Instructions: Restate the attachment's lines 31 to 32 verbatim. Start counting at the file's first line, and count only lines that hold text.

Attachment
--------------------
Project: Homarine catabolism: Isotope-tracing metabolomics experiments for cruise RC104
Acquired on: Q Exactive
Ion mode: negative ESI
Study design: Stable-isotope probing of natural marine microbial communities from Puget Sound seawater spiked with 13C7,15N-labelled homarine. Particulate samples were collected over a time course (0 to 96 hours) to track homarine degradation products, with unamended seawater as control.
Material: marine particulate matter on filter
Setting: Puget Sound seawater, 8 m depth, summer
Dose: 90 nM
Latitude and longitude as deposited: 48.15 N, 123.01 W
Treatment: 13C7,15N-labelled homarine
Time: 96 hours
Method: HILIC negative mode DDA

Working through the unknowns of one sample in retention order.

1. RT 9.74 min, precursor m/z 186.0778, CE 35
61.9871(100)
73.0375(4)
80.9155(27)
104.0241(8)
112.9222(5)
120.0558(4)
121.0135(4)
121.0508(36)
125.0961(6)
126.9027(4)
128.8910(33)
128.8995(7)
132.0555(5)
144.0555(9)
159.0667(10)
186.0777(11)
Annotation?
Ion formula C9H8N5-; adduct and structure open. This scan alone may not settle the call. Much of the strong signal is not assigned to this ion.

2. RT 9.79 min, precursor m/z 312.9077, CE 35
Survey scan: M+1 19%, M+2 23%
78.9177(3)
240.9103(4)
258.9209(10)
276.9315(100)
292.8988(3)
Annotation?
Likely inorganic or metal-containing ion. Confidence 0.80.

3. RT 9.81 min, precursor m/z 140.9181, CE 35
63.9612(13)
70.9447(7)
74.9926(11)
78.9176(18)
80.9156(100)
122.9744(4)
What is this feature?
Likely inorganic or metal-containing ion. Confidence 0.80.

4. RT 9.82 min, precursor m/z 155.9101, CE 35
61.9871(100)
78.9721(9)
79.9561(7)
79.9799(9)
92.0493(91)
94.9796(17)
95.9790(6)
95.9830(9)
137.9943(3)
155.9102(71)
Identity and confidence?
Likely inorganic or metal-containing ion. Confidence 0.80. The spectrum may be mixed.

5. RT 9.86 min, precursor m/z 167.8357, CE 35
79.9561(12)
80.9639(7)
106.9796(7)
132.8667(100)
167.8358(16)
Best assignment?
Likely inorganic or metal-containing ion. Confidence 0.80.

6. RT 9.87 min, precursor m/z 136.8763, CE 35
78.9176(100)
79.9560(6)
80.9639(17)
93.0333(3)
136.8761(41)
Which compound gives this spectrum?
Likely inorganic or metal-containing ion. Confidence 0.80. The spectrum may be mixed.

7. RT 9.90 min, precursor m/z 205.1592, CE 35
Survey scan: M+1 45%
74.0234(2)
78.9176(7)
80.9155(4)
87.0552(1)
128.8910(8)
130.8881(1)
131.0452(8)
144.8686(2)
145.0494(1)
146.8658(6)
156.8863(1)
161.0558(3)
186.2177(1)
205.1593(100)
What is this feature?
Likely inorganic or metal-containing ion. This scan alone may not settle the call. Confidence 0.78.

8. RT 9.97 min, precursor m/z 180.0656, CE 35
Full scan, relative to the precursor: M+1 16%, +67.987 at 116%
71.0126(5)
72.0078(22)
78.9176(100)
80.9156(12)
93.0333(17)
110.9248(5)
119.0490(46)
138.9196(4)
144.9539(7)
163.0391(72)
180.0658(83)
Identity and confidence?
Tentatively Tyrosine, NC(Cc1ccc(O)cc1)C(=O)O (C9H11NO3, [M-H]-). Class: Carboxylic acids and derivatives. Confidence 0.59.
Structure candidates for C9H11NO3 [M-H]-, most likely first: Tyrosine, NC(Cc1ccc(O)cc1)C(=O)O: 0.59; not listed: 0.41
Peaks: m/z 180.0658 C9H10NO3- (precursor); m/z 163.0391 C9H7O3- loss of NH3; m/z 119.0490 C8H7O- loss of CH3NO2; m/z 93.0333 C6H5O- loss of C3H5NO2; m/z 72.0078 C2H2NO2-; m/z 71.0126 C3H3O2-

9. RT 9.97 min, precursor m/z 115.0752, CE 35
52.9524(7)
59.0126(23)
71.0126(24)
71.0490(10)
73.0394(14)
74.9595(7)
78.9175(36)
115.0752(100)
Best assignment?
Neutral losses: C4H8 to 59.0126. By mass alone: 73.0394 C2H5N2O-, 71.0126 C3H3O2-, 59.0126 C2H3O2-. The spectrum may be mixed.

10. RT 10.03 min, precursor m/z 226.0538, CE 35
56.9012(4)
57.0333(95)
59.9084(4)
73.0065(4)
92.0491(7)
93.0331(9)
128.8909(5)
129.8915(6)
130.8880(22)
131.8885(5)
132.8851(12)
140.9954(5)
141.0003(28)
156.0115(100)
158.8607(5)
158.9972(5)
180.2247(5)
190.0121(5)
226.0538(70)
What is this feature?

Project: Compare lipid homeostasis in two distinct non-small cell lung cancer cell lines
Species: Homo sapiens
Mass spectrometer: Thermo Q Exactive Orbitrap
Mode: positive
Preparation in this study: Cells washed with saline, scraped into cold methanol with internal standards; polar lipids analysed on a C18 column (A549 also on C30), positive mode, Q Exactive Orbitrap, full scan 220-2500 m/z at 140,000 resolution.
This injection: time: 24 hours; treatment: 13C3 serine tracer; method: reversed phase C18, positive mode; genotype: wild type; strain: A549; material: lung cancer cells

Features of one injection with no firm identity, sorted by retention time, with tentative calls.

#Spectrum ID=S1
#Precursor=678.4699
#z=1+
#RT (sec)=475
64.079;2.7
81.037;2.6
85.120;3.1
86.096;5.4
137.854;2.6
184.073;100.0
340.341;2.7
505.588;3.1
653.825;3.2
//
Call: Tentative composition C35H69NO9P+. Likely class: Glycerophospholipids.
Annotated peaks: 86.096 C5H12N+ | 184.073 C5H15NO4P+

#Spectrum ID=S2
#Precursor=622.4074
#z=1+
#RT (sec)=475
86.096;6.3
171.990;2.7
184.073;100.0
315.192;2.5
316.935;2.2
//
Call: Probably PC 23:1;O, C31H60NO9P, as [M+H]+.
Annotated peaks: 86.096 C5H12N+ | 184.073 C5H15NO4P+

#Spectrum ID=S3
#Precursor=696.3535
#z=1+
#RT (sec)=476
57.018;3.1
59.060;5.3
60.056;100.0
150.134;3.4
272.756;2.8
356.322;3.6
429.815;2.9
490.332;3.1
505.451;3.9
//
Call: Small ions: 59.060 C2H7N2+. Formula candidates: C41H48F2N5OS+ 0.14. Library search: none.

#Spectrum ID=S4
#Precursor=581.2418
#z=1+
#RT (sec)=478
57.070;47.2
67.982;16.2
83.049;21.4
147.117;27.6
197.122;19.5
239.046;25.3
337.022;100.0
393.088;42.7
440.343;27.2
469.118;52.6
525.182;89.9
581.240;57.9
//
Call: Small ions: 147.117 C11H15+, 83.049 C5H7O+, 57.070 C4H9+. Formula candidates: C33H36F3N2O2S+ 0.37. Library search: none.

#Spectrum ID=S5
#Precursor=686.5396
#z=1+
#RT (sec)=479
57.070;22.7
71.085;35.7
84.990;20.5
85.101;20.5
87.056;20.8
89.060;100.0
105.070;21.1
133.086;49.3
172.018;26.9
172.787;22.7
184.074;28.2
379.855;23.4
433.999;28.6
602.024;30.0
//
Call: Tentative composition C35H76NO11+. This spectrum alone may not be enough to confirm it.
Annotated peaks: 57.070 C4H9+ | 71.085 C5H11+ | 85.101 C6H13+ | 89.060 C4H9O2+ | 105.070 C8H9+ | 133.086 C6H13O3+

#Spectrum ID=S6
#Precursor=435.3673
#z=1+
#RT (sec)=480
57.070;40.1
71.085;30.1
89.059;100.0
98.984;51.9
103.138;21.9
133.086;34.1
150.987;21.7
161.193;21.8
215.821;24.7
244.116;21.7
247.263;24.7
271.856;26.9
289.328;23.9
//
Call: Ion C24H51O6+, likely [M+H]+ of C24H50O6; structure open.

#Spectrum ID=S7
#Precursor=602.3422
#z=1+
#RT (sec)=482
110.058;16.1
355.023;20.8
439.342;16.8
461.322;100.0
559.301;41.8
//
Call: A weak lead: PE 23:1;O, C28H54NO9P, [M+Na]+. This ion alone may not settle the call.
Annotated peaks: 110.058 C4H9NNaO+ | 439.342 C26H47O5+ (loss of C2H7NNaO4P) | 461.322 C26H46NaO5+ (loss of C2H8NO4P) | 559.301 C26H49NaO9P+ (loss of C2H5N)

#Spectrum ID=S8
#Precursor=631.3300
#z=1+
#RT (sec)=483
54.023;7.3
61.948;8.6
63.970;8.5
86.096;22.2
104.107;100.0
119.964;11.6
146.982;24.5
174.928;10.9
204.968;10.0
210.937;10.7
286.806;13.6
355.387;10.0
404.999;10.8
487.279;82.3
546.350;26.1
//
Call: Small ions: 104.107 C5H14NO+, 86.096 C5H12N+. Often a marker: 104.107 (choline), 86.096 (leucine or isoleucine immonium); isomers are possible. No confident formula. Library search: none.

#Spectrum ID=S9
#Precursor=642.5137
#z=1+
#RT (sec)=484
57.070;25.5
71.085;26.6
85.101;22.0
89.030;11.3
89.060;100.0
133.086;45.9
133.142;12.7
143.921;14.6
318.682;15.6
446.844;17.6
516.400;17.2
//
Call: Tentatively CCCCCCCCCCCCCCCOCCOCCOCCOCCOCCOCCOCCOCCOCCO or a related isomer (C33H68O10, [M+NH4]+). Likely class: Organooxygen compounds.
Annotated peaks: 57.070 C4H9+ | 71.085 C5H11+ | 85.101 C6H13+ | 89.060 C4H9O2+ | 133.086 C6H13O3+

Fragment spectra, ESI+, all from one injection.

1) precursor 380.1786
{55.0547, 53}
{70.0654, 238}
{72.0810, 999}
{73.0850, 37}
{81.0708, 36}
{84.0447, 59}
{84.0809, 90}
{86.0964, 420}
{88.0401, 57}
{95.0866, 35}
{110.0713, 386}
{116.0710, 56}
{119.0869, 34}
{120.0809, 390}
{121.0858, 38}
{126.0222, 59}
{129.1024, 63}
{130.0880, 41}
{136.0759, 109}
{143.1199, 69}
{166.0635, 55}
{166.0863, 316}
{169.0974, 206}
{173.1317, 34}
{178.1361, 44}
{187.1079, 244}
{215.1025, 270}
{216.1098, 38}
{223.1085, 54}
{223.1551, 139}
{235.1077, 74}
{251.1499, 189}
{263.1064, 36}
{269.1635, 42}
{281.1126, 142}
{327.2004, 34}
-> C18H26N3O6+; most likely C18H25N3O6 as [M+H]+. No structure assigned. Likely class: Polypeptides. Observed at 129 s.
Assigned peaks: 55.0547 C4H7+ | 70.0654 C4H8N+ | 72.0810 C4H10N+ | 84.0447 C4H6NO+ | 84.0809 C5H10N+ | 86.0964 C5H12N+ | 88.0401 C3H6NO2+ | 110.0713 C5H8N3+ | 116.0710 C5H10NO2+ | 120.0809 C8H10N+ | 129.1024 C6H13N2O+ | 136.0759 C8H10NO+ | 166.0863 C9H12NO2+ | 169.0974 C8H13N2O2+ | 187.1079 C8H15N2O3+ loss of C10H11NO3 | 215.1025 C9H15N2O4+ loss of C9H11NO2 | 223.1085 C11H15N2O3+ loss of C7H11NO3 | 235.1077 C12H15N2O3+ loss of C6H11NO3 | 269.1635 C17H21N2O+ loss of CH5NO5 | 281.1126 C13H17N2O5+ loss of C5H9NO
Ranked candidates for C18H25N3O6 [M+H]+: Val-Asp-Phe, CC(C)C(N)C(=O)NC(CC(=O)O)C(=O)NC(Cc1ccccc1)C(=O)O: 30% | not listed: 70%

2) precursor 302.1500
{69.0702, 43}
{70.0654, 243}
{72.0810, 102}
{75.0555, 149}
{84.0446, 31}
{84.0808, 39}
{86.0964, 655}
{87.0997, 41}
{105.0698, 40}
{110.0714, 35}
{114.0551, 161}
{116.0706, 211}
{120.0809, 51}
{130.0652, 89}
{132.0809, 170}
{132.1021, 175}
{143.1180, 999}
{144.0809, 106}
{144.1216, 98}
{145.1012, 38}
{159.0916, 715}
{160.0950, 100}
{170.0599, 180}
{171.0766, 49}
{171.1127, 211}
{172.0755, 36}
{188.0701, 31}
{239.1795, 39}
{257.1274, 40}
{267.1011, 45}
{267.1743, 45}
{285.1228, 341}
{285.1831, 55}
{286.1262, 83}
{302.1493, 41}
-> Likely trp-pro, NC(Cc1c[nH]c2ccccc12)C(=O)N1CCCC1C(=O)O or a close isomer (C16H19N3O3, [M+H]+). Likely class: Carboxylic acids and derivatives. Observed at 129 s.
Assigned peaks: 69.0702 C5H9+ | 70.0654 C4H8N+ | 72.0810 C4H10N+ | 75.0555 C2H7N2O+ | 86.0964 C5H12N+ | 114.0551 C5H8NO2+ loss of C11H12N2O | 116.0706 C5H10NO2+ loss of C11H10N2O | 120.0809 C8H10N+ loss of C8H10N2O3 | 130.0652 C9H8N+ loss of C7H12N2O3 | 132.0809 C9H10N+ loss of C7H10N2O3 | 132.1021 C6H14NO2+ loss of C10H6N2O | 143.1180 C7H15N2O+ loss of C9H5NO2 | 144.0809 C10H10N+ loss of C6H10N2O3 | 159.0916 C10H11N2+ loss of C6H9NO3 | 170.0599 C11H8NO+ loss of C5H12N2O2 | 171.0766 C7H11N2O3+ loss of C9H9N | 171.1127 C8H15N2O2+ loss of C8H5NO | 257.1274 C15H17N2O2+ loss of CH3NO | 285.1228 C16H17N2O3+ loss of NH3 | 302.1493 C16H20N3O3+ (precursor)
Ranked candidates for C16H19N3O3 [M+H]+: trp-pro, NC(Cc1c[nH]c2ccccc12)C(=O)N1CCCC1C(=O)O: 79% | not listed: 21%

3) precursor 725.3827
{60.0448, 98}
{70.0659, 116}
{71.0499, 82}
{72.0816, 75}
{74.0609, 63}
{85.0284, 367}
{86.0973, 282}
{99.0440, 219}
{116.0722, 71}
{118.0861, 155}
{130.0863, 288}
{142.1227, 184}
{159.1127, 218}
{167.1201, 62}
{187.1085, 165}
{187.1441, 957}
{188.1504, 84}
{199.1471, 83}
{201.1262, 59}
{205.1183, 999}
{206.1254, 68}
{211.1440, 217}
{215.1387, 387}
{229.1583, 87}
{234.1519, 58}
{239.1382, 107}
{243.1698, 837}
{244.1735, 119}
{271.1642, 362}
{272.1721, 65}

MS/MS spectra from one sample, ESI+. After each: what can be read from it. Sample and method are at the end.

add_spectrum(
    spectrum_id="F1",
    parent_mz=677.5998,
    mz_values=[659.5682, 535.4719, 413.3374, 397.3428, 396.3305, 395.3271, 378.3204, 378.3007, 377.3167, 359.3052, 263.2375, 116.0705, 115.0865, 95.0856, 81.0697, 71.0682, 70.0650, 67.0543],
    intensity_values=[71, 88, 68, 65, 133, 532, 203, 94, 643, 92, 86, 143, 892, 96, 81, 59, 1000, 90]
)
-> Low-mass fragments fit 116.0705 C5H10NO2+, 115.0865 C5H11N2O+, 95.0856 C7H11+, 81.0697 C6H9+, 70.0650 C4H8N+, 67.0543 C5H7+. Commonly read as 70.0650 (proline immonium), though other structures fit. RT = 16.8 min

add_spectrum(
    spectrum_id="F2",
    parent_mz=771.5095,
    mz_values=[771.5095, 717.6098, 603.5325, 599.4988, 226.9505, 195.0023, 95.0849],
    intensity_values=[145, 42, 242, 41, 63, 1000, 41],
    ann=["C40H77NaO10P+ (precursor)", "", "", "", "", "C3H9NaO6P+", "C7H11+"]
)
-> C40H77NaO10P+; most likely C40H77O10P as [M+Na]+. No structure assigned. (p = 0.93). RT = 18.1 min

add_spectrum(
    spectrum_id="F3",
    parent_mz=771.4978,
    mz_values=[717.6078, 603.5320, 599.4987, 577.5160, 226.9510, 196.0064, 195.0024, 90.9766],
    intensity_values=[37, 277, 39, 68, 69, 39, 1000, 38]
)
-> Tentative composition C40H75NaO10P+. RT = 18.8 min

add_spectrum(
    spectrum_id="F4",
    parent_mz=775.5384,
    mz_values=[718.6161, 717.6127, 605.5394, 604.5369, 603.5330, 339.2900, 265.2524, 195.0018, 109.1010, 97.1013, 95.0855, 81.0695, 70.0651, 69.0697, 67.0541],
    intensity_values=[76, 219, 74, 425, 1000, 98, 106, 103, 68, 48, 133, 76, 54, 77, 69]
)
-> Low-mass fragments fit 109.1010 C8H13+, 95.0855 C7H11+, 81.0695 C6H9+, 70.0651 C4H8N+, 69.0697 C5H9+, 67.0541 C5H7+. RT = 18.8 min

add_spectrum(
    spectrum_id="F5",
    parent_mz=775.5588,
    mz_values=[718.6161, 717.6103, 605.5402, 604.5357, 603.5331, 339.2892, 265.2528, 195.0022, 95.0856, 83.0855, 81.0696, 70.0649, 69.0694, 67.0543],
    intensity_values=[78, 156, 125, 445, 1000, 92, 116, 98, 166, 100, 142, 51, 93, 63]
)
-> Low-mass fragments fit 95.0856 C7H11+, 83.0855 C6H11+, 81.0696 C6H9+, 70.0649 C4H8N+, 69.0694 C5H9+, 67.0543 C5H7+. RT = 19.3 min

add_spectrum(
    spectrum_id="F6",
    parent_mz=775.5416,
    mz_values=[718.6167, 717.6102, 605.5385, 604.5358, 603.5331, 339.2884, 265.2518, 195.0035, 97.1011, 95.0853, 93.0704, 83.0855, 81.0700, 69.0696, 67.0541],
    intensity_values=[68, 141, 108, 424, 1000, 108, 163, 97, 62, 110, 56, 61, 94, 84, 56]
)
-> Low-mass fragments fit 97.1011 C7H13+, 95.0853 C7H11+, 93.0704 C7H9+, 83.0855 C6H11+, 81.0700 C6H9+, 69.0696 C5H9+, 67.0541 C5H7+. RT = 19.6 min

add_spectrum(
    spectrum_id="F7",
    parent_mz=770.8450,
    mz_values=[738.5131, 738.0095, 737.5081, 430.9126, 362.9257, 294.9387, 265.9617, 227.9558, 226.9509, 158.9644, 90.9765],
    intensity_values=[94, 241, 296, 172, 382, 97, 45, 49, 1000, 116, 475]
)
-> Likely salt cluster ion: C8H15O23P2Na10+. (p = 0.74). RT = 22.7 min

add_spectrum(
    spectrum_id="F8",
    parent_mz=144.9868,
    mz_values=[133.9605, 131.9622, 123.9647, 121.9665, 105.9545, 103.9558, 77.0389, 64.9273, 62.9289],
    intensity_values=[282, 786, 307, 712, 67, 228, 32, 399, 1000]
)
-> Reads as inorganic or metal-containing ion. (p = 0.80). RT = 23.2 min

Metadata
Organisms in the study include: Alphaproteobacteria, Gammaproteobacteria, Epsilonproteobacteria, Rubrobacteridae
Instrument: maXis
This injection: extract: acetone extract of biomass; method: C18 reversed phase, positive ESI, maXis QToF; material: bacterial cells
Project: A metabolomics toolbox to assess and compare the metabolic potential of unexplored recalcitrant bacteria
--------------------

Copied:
Ion formula C9H8N5-; adduct and structure open. This scan alone may not settle the call. Much of the strong signal is not assigned to this ion.

2. RT 9.79 min, precursor m/z 312.9077, CE 35